Advertisement

Rightly or Wrongly, Lefty Takes the Fall Alone

Maryland’s basketball program did not always turn out dopes and dopers. The university did, at one time, mass-produce the most solid of citizens, including academically upright student-athletes and hoop shooters who did not go home to celebrate their selection in the professional draft by going face-down on a mirror, then falling to the floor, dead.

No, the Maryland basketball program once manufactured the likes of Tom McMillen, a long-ago Rhodes scholar who might very well be elected to Congress next week, and Len Elmore, a physically gifted gentleman who, now that he has exhausted most of the skills of his body, is spending his days exercising his brain at the Harvard law school.

To some athletes, believe it or not, schools are not for fools. An MBA is just as important as the NBA.

But, courtesy of a bunch of Lefty Driesell’s mouth-breathing basketball players, many of whom evidently thought very little of rooms without orange rims, the University of Maryland’s reputation as an institution of higher learning has taken a beating, and, courtesy of the late Len Bias, the school is being ridiculed as an institution of learning how to get higher.

Advertisement

Lefty finally took the fall. Coach for 17 years, with a contract calling for nine more, Charles Driesell resigned at the college’s request Wednesday, saying little more than: “I do not want to coach if I am not wanted.” Which is another way of saying: “I do not want to keep this job if I am being fired.”

Somebody had to go, so Lefty went. If Bias hadn’t dropped dead, if he were busy throwing passes to Larry Bird right now instead of being nothing more than late and great, Driesell would still be telling the Terrapins to run laps and getting them ready for Carolina and Virginia and Duke.

If the poor kid hadn’t croaked himself with coke, nobody would have gone poking noses into the other Maryland players’ scholastic records, noticing that the only passing that Lefty’s players had been doing was the kind they did with a ball.

If , as usual, is the operative word in College Park. If Moses Malone had become the big man on campus instead of turning pro in his teens, Driesell could have made good on his much-publicized promise to make Maryland “the UCLA of the East.” If this guy had done this, or that guy had done that. . . .

Advertisement

Take a hike, Lefty. Take the money and run. In their infinite wisdom, the administrators who presented you with a 10-year contract are prepared to fork over $136,000 for each of the next four years, and $86,000 for each of the years after that. For doing nothing. Which is what you are so good at, Lefty. Doing nothing.

Oh, you did know how to go to bat for your ballplayers. Like the time one of them, Herman Veal, was accused of sexually assaulting a young woman. Next thing anyone knew, the woman is telling of her telephone call from a certain basketball coach who advised her to drop all charges. Attaboy, Lefty. That’s what a coach is supposed to do--give advice.

Then there was the time, nearly 10 years ago, when a Washington newspaper revealed that some of Maryland’s most talented basketball players happened to be on academic probation, on the verge of flunking out.

You reacted swiftly to that one, Lefty. By saying that those guys were going to get on the ball? Nah. By watching them sue the paper for millions of dollars, for invasion of privacy. A suit, of course, they did not win.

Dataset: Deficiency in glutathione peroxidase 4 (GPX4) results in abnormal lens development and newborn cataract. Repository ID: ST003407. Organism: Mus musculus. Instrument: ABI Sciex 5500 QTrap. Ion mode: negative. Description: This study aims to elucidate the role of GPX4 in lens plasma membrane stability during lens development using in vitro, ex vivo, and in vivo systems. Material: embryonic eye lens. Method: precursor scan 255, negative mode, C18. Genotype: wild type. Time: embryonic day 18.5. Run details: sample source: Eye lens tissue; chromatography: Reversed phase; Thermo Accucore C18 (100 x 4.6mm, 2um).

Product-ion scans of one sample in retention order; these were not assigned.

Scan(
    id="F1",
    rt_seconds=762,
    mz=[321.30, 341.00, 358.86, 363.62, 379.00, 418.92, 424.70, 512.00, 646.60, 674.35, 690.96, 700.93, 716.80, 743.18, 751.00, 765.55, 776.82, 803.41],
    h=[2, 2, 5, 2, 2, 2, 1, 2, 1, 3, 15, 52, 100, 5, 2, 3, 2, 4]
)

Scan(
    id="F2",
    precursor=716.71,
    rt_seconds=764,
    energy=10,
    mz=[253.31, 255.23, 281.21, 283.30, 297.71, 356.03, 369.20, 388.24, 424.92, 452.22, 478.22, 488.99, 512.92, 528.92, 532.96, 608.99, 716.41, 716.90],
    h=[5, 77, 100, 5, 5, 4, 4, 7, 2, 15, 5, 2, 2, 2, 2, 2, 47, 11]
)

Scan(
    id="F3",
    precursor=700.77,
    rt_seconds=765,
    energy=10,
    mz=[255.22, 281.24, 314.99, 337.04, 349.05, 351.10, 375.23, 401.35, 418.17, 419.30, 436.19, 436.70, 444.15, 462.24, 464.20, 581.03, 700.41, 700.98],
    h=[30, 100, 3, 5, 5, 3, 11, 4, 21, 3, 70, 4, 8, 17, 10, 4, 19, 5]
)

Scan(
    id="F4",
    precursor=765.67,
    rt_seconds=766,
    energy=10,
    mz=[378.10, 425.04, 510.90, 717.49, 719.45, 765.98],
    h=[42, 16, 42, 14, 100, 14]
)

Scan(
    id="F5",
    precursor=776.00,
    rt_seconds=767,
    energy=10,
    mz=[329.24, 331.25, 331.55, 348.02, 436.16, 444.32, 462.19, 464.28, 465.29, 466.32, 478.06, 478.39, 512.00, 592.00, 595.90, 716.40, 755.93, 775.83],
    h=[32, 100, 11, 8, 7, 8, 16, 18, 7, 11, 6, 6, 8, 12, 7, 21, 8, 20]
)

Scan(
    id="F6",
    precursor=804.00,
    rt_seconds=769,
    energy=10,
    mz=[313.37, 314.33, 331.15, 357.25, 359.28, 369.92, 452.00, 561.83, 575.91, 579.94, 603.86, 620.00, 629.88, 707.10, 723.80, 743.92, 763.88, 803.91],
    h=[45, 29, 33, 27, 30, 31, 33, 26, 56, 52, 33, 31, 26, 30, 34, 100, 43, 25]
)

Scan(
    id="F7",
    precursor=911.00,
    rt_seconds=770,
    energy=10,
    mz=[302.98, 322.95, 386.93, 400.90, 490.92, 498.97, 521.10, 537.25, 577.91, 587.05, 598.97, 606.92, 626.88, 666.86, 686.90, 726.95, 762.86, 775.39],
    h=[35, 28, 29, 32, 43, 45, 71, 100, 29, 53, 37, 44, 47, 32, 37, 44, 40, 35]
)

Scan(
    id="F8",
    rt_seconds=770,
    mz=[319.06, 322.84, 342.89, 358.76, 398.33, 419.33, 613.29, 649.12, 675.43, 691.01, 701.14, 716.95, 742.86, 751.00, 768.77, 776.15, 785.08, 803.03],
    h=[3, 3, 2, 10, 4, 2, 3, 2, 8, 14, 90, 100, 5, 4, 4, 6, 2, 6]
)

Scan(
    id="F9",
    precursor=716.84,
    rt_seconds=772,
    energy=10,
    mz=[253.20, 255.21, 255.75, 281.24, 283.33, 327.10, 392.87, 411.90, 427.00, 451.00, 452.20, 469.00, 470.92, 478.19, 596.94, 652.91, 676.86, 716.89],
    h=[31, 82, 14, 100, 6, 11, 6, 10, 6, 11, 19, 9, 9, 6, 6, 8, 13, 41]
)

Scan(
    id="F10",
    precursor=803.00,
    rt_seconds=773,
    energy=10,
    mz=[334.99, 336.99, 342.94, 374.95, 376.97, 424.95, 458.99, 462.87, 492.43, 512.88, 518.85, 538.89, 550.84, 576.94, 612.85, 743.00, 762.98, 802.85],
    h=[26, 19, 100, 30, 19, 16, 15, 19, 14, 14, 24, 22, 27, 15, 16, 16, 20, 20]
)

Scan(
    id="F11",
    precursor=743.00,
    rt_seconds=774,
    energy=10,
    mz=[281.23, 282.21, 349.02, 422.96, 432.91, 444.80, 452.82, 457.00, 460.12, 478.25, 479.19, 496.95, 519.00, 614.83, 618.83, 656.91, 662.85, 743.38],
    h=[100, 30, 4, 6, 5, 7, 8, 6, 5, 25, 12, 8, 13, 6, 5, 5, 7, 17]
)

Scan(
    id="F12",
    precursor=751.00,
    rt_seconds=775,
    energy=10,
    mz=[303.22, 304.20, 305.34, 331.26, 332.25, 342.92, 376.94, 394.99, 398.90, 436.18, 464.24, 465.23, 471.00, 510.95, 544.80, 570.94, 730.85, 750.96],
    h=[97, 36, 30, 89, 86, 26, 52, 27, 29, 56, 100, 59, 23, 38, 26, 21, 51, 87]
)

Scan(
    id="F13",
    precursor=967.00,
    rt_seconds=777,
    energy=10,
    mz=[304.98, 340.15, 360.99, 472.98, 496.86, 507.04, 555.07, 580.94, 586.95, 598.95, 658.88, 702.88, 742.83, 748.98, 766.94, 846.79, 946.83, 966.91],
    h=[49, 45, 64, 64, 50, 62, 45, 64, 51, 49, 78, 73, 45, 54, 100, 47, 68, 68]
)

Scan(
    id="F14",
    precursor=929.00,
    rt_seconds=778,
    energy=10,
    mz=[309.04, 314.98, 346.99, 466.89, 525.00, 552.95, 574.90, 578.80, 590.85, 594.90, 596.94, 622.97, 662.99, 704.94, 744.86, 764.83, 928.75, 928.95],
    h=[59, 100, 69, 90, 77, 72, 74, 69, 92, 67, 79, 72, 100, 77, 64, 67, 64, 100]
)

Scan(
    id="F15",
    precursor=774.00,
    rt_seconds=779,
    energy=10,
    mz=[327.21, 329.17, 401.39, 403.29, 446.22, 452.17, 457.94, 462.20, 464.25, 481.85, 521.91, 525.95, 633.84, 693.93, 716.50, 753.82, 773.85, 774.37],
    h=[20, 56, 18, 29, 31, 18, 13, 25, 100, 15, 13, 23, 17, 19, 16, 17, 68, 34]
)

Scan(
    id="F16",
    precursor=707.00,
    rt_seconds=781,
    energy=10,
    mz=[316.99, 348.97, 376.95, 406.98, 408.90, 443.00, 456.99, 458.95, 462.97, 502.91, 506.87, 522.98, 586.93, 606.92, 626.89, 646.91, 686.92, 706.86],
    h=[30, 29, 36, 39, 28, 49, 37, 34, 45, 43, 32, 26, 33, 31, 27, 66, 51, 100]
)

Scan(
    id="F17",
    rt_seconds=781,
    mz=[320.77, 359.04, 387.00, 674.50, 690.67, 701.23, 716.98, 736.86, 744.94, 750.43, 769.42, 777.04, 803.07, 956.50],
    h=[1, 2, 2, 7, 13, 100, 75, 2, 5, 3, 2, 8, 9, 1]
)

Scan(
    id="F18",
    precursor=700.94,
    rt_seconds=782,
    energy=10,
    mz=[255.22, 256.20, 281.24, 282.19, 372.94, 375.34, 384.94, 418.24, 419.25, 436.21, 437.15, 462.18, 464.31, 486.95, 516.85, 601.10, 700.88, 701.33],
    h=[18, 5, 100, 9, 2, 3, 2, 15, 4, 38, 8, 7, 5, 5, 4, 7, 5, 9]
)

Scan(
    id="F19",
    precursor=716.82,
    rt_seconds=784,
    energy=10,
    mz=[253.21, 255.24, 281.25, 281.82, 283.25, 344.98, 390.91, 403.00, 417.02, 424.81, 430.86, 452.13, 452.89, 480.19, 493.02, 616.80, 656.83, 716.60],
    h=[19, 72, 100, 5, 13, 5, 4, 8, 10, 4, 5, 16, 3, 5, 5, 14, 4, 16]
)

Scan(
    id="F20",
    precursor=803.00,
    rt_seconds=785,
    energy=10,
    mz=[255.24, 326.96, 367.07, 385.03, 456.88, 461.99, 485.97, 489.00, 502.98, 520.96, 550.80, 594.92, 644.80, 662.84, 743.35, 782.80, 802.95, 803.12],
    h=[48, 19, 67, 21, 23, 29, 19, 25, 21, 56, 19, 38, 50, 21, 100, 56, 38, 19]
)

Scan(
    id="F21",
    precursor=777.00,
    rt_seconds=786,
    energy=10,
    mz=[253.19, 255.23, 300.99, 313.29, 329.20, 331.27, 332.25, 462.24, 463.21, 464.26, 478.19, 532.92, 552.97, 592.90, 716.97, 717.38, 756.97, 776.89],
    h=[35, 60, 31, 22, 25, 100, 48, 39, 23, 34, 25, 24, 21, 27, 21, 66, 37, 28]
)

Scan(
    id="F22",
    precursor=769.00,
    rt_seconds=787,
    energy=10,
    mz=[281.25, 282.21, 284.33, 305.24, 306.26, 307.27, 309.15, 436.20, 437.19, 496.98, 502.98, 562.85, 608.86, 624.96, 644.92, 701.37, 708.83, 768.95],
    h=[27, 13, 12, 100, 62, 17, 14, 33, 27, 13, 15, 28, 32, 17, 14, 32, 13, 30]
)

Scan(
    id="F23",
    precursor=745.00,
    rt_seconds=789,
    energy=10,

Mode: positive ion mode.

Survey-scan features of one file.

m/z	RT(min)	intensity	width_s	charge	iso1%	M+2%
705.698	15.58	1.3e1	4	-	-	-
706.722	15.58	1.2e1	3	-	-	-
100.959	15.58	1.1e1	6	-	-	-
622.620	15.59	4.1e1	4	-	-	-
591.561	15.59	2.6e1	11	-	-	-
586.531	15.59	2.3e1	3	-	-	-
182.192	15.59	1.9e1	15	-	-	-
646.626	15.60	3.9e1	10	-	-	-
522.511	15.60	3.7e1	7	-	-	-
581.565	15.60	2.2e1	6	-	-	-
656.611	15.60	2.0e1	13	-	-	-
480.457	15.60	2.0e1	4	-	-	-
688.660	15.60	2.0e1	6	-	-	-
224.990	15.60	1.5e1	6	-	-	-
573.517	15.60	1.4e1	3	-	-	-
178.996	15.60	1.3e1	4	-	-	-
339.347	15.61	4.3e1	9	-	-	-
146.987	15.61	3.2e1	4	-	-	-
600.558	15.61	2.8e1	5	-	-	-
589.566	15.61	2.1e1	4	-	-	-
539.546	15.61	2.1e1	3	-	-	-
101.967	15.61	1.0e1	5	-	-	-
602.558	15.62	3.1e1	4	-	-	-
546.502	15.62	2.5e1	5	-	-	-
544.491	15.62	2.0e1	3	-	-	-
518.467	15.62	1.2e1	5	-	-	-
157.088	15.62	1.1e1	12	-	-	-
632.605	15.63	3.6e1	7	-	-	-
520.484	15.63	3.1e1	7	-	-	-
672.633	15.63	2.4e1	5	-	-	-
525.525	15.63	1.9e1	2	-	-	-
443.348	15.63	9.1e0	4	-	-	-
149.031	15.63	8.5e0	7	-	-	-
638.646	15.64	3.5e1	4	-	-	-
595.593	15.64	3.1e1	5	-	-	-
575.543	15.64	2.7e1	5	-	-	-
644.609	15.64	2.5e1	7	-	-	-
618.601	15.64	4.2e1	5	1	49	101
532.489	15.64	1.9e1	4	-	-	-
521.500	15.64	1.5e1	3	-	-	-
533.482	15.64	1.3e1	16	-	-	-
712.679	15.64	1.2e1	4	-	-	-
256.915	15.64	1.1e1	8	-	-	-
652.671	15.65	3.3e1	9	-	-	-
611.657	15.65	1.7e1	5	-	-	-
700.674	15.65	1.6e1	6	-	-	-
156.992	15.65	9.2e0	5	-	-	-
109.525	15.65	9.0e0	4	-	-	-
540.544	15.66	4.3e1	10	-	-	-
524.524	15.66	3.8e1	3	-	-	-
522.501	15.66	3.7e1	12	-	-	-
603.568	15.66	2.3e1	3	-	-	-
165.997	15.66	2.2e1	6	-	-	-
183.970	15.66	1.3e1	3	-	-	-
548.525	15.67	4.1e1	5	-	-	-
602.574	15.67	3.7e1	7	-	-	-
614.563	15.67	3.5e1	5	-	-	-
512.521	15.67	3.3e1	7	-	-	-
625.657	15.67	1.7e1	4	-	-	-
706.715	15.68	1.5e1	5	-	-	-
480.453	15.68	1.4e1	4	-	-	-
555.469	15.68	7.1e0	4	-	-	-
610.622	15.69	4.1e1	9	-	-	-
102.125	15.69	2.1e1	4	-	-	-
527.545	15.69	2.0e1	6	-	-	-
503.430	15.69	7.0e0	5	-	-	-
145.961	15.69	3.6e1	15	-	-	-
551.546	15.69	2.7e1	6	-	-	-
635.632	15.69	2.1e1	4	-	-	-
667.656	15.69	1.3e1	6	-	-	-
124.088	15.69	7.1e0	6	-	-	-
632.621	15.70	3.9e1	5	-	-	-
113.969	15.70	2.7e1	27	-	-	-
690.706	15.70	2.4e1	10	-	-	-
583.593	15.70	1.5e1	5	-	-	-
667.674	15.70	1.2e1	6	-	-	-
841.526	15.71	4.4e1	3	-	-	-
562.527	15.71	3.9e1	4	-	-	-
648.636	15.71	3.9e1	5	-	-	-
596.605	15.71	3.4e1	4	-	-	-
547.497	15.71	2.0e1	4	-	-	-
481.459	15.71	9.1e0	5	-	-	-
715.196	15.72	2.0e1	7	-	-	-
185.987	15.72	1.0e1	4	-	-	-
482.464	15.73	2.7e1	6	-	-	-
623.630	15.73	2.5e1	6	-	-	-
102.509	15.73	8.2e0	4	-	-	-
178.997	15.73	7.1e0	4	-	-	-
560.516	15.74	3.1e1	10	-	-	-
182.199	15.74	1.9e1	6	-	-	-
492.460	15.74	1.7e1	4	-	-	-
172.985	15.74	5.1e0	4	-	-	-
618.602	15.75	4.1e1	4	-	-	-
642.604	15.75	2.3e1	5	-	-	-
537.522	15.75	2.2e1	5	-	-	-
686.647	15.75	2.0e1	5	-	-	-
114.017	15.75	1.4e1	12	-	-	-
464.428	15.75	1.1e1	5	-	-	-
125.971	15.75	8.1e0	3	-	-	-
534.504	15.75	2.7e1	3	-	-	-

Advertisement

Remember the time a Baltimore reporter took one of your star players to supper, and the kid started ordering iced teas, and the reporter didn’t realize until later that “Long Island” iced teas had more in them than ice and tea?

The player, Ernest Graham, opened up that night, telling how little Coach Lefty was doing for his career. Remember how you wrote that reporter’s editor, Lefty, trying to get him fired for exposing a student to demon rum?

Coach, you were a barrel of monkeys.

For the sake of all the honest and earnest alumni of the university, it is a pity that so many prominent ones will be remembered for their failings. Like poor John Lucas, an intelligent and decent fellow if ever there was one, whose success on basketball and tennis courts has been gutted by his repeated tumbles into cocaine canyon.

Advertisement

Or like Bias, a great player and a good kid, one everyone liked, whose legacy will be a death that opened others’ eyes.

It was when Bias was being buried that school officials finally decided to check into what was going on. What they found was a lineup filled with athletes whose classroom eligibility would expire--what a coincidence!--soon after the basketball season did.

What they also found was that the chances of a Maryland basketball player leaving with a diploma were only slightly better than the chances of a sewer worker leaving work smelling like Sophia Loren.

Just before Halloween, the chancellor of the university, John B. Slaughter, left home disguised as an innocent. He told interested listeners that he had not been “as attentive” as he should have been, that he should have had “more insight” before committing the college to another decade of Lefty Driesell, with one of those pay-or-play contracts that earns the guy a paycheck just for being alive.

Advertisement

Someone asked the chancellor if he intended to resign, and if not, why not?

“I have no intention of resigning,” Slaughter said.

Answer the question, sir. Give us one good reason why, when Charles (Lefty) Driesell goes out that door, he should not be holding it open for you.

Maryland now has a new coach, which is good. It also needs someone to replace the man in charge, who could always find work at the neighborhood zoo--as an ostrich.

Advertisement


Advertisement